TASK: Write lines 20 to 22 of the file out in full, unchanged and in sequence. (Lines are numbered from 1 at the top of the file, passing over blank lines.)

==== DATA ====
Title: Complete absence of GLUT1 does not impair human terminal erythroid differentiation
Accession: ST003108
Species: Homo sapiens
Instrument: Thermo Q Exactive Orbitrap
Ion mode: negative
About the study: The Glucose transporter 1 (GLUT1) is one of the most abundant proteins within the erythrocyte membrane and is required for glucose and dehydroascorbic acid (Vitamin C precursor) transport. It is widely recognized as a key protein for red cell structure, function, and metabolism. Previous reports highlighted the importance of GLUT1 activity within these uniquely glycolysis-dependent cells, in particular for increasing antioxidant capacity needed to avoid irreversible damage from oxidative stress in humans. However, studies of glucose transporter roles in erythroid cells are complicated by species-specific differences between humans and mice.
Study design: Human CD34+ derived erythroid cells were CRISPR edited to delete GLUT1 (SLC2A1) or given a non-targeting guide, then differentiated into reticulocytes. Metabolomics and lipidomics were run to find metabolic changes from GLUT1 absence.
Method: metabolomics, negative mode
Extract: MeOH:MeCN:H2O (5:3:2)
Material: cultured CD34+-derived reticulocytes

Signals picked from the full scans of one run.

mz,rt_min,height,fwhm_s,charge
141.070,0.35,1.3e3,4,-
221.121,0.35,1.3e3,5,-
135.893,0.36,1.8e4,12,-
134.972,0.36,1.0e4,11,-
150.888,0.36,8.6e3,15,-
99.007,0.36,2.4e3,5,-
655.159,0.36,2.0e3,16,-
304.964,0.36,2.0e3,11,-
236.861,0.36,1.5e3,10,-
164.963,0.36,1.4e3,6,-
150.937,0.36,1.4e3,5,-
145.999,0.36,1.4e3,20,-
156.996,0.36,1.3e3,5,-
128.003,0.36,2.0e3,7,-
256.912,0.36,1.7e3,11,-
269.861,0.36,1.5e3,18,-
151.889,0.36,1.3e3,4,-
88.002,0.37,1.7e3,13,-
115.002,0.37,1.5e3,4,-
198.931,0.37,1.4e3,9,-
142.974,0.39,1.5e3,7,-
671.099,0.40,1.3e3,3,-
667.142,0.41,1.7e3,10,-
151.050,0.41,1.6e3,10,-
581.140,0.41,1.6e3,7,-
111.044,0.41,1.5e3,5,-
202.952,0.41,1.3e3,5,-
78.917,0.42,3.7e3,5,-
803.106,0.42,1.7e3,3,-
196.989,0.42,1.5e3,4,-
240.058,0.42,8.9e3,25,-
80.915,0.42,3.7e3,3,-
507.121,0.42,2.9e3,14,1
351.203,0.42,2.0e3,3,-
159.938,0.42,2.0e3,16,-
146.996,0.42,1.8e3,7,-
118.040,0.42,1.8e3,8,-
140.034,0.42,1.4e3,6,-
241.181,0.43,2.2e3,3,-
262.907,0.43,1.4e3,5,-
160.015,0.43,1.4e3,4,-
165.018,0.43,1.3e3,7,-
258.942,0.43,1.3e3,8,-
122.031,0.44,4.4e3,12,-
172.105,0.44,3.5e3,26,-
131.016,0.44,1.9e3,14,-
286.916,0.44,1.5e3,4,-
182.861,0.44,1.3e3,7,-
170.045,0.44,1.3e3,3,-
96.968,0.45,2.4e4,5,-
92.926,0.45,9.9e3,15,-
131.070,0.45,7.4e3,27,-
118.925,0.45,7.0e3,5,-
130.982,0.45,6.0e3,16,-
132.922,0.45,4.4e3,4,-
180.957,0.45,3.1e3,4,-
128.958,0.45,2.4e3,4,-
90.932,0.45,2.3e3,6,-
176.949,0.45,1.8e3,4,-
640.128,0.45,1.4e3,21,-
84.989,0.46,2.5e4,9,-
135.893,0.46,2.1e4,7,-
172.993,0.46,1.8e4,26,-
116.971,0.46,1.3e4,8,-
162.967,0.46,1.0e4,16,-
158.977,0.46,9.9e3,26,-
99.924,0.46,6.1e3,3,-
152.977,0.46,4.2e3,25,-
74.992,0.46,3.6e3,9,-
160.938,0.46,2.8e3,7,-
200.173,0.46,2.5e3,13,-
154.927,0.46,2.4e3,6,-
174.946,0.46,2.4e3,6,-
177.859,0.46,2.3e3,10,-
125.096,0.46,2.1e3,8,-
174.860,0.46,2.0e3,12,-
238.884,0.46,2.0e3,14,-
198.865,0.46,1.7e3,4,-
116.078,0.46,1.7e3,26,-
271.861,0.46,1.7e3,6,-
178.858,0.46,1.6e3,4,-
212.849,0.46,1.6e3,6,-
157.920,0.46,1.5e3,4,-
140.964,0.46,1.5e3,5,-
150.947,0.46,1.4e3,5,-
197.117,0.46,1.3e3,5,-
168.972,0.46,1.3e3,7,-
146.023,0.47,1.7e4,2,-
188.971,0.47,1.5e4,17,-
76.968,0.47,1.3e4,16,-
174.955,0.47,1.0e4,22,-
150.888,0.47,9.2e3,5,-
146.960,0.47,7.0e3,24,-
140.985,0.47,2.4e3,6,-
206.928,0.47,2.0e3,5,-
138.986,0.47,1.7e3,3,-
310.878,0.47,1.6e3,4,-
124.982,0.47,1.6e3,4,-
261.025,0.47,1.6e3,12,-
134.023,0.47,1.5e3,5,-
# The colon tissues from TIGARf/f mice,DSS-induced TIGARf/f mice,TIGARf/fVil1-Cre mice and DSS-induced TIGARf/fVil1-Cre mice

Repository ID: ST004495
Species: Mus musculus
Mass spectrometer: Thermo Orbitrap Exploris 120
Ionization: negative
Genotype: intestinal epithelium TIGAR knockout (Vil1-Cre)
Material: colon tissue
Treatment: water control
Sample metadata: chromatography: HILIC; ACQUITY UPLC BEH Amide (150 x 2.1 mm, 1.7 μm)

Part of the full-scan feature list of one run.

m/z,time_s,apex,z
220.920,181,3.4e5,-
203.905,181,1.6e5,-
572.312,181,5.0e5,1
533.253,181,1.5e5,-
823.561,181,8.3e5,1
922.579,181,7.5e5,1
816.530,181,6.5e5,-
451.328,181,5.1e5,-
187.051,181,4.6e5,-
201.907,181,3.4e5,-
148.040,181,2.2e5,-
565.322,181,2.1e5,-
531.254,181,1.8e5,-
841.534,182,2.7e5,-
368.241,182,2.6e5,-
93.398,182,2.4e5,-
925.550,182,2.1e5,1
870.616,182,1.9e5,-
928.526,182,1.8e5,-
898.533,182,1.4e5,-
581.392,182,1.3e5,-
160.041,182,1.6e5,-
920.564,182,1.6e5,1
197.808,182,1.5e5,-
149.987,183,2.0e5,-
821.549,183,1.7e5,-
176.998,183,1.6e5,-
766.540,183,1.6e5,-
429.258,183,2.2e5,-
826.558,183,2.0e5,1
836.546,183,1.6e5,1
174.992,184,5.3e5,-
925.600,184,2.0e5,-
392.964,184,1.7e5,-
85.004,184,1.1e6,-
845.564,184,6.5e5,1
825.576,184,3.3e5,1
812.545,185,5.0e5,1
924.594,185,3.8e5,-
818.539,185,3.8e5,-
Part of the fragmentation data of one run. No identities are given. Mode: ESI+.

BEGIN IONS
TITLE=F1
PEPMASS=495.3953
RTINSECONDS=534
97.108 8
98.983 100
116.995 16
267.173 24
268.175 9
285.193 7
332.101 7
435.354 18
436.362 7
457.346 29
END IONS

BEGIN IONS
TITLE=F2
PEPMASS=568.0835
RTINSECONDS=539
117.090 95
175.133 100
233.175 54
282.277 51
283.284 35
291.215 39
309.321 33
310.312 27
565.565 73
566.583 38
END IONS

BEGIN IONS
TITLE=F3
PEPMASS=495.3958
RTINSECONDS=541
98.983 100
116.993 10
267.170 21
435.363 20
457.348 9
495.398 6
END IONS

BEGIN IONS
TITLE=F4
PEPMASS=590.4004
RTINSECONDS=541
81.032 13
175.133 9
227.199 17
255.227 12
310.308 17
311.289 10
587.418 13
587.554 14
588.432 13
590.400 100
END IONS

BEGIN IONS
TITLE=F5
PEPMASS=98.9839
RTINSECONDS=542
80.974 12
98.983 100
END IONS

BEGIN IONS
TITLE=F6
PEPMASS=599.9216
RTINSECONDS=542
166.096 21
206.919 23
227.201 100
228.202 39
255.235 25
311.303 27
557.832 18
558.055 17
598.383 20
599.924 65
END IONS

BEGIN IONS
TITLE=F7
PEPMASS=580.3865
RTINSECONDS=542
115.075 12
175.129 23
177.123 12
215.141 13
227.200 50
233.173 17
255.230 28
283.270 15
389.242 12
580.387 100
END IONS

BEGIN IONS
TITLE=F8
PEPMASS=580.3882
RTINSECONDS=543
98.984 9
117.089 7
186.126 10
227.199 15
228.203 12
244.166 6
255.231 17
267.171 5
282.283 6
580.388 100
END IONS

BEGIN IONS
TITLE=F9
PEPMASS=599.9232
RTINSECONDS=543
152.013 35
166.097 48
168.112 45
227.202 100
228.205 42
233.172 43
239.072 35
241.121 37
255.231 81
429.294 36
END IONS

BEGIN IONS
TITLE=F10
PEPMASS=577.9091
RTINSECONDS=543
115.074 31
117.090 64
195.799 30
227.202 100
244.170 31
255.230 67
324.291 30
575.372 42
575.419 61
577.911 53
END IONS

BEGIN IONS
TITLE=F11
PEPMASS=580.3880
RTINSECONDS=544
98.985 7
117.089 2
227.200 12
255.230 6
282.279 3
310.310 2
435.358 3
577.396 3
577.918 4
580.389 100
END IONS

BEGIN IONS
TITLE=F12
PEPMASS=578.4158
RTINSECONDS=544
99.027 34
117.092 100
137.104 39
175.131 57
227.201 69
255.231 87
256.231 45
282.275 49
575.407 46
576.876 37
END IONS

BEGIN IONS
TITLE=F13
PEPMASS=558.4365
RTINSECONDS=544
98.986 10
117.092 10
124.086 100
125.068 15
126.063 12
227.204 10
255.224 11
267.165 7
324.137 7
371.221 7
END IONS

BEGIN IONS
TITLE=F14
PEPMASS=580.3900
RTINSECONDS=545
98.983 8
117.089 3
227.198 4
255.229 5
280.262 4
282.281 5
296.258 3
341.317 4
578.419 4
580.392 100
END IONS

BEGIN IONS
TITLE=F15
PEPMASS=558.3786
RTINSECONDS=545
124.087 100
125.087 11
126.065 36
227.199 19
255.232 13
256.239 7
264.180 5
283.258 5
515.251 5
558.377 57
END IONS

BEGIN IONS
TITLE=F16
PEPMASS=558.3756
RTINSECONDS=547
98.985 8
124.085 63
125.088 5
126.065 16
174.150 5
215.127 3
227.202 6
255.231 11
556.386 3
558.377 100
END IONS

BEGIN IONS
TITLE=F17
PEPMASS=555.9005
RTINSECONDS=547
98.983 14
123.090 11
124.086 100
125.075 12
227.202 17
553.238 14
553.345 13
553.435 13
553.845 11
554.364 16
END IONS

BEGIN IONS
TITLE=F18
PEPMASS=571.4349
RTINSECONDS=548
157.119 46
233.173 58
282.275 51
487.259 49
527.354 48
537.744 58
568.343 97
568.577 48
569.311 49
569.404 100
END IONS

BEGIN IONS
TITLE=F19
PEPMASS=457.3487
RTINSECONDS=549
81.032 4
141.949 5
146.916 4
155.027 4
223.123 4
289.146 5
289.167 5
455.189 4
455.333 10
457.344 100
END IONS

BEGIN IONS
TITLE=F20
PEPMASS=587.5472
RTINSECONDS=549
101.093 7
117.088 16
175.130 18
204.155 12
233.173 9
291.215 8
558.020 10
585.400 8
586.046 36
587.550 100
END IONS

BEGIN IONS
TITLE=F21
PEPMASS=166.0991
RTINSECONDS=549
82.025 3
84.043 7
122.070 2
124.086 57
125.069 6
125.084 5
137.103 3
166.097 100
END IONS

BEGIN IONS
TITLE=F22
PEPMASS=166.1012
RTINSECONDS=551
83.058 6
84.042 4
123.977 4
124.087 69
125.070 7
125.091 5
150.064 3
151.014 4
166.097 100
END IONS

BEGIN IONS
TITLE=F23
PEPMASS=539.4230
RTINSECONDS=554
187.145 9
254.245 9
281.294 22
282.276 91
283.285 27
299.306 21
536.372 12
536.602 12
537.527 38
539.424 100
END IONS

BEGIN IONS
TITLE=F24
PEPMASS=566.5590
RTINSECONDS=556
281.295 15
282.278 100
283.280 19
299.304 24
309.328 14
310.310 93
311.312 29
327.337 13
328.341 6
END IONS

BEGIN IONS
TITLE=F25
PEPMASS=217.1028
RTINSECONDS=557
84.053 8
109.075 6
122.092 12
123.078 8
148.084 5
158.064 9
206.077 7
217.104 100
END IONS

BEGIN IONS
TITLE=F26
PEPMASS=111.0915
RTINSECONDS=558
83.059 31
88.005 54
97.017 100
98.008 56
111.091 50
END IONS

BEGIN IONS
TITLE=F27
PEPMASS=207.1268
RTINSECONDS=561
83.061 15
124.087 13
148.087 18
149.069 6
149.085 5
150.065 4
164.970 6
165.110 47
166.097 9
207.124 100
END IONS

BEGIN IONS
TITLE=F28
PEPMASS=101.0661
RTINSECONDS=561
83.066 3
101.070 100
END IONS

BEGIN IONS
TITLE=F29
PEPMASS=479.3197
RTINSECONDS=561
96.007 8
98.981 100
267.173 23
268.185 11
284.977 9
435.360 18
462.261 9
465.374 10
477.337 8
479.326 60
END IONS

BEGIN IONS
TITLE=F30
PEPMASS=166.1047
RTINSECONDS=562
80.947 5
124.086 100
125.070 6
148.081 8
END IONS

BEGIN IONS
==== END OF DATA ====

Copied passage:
304.964,0.36,2.0e3,11,-
236.861,0.36,1.5e3,10,-
164.963,0.36,1.4e3,6,-